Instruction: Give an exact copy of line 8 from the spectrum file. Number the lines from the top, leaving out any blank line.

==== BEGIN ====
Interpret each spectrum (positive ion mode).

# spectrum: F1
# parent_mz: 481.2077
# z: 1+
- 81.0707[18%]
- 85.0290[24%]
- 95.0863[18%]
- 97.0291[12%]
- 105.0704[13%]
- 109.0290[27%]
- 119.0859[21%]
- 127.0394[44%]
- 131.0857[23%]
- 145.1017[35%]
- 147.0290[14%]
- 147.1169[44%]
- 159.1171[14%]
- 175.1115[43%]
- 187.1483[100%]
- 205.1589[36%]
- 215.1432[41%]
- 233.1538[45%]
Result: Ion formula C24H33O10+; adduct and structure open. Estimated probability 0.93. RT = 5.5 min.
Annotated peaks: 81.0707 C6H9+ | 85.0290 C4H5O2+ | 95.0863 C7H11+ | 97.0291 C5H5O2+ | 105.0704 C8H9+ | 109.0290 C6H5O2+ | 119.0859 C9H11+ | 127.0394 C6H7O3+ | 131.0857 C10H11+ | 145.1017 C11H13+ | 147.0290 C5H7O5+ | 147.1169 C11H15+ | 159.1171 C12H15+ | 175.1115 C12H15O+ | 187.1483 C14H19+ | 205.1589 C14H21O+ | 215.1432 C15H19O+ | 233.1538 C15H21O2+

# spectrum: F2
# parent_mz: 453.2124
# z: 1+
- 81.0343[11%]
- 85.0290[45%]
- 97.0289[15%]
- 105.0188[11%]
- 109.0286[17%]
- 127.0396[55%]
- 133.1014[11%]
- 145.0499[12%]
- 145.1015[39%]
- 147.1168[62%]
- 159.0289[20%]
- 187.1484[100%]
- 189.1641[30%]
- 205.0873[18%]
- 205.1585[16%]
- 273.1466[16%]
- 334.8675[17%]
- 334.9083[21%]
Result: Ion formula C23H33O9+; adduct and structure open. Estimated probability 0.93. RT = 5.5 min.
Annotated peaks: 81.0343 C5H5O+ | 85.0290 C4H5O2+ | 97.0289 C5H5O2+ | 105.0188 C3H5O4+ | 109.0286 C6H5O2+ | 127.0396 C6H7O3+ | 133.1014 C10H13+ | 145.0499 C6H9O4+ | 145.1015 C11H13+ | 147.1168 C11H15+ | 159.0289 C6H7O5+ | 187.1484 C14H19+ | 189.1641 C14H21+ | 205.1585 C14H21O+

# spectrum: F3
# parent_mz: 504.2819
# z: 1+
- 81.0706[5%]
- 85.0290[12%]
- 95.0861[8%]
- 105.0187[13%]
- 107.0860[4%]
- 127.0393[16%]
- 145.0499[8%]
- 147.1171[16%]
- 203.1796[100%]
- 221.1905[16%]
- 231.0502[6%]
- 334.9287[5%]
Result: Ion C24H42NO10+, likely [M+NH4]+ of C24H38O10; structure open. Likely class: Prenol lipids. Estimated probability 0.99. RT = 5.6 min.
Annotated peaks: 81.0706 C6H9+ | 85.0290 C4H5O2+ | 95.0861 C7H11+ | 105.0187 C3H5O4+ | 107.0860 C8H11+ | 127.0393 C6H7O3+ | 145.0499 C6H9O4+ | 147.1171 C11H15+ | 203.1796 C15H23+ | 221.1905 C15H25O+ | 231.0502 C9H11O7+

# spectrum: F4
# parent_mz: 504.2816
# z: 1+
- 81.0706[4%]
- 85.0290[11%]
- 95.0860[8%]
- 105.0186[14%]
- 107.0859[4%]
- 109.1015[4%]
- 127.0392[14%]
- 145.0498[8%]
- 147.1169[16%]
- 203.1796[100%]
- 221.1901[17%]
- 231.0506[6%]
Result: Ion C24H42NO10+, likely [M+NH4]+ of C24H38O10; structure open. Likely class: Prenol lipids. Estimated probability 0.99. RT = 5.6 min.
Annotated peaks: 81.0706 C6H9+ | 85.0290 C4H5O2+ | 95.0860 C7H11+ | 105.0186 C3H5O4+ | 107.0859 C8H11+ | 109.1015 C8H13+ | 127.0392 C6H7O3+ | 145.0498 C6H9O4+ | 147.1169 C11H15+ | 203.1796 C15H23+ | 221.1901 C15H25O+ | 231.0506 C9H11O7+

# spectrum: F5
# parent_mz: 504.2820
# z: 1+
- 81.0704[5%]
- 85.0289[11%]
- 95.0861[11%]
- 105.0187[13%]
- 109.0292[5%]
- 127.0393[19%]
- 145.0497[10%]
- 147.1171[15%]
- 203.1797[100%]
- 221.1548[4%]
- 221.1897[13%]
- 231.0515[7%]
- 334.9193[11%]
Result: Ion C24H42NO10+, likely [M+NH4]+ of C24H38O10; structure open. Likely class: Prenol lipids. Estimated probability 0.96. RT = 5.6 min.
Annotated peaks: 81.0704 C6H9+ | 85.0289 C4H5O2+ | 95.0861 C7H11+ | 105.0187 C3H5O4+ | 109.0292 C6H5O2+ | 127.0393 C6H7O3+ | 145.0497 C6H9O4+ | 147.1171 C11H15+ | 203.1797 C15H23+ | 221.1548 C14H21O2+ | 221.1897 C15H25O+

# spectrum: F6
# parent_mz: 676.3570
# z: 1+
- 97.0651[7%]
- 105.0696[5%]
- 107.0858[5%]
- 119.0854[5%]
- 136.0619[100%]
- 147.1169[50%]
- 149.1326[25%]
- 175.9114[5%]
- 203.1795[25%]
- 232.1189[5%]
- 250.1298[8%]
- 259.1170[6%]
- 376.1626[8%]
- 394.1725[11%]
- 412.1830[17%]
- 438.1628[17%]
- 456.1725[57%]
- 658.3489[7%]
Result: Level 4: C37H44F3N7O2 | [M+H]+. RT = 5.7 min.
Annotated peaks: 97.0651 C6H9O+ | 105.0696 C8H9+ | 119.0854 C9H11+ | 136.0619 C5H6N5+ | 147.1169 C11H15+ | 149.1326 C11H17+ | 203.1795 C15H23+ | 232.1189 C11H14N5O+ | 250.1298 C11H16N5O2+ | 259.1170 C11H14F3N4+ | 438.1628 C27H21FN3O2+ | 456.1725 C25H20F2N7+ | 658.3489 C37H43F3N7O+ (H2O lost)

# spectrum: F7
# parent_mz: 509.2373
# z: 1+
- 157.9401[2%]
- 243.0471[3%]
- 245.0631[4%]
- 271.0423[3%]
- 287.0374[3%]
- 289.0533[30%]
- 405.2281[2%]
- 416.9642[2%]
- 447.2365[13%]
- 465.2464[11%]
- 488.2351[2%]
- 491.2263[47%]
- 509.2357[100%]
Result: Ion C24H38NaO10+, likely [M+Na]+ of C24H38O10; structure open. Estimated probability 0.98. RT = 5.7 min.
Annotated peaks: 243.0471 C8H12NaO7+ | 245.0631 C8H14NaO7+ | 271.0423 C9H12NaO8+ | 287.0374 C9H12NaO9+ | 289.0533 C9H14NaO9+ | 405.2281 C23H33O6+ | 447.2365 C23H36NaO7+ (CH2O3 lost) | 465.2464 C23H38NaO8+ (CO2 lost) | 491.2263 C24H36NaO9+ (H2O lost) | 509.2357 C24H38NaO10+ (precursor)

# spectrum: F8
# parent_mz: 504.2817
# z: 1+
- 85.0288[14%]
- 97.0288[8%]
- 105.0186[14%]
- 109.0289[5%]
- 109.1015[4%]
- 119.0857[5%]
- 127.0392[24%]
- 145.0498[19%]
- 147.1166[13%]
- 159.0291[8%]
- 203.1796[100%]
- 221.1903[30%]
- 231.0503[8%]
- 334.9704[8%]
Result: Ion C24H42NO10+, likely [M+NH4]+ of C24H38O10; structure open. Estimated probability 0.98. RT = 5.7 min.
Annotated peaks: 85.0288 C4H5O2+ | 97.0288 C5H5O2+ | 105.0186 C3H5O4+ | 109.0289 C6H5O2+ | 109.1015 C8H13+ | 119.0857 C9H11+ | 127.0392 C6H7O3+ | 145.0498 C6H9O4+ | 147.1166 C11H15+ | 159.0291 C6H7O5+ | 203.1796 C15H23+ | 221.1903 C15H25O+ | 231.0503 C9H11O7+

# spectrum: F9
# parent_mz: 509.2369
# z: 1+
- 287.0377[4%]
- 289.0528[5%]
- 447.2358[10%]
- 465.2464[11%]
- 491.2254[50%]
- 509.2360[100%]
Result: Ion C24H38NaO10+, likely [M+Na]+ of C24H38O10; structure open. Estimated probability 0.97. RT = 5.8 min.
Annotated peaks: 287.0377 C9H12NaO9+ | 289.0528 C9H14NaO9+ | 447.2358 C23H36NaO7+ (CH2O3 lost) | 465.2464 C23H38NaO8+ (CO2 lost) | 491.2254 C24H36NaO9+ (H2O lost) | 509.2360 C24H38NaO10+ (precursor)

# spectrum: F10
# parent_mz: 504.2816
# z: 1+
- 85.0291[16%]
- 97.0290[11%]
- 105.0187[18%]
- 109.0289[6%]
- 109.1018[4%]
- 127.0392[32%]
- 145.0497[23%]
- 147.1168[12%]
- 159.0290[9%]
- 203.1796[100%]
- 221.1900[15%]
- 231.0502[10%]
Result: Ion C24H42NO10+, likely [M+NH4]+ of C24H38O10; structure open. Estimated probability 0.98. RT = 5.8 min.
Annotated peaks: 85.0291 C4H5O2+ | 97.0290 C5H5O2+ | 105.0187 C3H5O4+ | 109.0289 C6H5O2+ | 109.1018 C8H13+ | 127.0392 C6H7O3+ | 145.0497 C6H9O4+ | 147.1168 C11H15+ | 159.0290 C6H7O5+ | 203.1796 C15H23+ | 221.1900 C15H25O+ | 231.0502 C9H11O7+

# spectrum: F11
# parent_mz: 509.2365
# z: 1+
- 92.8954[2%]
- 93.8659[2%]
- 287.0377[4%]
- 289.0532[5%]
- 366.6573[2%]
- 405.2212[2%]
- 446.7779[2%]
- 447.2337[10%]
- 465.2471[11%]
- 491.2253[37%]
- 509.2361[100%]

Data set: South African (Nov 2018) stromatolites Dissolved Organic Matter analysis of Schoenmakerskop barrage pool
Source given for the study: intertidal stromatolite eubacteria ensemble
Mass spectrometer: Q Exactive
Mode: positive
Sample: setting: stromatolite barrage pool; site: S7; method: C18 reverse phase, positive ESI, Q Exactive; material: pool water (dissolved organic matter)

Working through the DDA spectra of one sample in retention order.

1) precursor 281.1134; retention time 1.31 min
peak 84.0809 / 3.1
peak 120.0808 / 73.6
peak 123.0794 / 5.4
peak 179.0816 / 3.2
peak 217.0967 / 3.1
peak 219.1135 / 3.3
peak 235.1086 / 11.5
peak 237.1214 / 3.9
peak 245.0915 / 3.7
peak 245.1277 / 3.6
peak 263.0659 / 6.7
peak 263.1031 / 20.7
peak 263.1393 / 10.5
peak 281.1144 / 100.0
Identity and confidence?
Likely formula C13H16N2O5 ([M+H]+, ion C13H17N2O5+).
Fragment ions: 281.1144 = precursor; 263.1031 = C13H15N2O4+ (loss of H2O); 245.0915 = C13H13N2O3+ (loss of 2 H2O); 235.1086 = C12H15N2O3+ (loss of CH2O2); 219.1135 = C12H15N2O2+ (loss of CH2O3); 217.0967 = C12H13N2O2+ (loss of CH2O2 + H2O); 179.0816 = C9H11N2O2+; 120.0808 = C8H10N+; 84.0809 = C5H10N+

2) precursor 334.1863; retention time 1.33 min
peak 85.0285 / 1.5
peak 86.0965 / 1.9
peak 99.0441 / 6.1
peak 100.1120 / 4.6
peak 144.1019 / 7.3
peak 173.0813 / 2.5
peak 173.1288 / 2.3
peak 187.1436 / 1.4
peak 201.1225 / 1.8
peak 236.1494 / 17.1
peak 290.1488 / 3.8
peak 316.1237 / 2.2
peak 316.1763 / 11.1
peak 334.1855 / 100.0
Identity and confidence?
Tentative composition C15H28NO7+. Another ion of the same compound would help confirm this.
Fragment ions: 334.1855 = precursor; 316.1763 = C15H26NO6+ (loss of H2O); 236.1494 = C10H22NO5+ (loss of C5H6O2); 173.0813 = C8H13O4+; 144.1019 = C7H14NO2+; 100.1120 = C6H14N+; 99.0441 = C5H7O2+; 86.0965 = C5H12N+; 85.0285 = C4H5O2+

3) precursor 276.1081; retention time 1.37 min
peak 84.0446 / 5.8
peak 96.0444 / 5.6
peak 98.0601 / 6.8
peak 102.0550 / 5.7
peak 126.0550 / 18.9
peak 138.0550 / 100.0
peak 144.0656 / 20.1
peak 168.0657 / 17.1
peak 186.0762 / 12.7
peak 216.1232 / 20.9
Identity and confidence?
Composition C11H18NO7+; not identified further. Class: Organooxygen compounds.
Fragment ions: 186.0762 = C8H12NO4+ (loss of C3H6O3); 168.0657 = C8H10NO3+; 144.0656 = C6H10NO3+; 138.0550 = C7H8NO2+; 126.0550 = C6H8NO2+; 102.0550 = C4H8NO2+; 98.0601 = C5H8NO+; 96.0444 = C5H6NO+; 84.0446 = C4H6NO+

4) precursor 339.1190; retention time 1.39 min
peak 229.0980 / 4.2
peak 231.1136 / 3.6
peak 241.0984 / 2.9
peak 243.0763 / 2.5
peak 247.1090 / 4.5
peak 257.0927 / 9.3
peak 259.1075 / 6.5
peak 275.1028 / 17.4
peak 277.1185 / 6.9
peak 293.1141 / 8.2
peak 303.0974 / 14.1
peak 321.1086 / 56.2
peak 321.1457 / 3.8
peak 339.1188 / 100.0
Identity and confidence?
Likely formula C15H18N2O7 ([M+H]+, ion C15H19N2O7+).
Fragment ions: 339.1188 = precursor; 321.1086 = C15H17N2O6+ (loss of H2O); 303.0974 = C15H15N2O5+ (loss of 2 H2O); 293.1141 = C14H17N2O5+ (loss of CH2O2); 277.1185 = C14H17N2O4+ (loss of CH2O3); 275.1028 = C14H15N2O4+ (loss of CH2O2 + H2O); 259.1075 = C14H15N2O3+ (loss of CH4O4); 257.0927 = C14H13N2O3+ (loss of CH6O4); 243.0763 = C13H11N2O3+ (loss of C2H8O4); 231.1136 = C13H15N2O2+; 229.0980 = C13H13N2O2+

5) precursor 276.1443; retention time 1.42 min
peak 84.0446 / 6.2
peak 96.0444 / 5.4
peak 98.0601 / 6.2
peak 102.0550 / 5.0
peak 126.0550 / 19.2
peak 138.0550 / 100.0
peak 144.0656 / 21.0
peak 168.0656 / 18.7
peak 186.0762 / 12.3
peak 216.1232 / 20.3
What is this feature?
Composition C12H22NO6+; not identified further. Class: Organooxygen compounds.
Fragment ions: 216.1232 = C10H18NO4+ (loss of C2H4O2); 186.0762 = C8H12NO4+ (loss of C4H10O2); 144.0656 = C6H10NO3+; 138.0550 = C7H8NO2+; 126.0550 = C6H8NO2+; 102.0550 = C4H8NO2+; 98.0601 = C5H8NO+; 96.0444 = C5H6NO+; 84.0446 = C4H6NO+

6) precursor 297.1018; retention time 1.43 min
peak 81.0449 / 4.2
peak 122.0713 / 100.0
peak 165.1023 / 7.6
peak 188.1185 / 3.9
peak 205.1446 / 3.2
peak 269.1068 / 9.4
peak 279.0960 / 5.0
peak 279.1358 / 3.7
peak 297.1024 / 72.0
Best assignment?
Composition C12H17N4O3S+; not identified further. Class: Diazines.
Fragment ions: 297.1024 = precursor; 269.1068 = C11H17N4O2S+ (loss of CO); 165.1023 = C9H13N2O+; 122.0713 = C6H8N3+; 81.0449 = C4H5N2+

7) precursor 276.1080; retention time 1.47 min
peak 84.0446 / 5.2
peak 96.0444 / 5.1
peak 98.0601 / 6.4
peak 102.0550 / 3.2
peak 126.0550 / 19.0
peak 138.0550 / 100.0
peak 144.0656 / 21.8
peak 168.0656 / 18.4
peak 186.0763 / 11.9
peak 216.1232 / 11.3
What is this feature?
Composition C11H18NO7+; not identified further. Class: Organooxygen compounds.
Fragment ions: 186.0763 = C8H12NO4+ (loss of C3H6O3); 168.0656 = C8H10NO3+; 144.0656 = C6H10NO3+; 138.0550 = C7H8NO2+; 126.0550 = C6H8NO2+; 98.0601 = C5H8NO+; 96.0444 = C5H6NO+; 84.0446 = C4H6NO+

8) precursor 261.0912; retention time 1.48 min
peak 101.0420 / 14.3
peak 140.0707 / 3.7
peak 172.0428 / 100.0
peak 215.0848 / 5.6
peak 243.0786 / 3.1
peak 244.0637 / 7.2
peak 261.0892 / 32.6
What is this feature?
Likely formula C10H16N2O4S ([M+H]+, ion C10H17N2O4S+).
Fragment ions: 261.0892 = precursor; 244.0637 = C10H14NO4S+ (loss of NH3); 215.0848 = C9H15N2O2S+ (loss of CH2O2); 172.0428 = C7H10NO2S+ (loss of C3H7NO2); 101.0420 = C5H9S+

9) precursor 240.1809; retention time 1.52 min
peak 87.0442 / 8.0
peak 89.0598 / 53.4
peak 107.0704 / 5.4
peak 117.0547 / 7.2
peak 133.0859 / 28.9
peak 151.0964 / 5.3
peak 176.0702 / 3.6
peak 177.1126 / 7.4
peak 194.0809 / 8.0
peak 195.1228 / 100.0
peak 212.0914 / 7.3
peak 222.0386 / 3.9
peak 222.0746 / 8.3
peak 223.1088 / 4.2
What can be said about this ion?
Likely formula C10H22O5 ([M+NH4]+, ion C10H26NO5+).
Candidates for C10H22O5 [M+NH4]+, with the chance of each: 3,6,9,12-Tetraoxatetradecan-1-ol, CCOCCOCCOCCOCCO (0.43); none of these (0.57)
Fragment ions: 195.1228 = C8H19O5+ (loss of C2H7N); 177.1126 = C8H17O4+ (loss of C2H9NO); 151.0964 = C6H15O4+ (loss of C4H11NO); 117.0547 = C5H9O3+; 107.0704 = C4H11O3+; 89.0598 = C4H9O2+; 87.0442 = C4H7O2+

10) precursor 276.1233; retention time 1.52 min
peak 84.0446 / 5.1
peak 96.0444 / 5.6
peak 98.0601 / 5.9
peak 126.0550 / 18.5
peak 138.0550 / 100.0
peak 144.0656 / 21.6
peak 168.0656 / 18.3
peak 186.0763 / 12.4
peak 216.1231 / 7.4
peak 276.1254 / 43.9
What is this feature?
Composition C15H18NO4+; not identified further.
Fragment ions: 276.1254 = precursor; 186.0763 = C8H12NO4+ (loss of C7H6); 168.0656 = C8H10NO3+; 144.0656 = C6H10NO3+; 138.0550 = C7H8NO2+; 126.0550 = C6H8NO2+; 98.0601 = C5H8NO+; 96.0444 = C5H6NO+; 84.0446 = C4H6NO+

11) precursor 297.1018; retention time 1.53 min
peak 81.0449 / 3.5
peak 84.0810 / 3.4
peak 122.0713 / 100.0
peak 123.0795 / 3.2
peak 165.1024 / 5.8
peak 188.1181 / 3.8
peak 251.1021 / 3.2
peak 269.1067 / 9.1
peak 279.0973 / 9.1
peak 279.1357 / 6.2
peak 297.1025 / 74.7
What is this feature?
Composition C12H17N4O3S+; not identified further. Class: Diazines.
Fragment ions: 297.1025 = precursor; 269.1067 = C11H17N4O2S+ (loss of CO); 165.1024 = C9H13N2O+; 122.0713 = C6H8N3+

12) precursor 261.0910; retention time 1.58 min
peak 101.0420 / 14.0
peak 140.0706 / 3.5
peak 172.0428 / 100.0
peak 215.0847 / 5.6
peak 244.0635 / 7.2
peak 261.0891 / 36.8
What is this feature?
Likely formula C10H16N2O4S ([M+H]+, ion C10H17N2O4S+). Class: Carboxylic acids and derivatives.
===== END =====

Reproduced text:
- 97.0291[12%]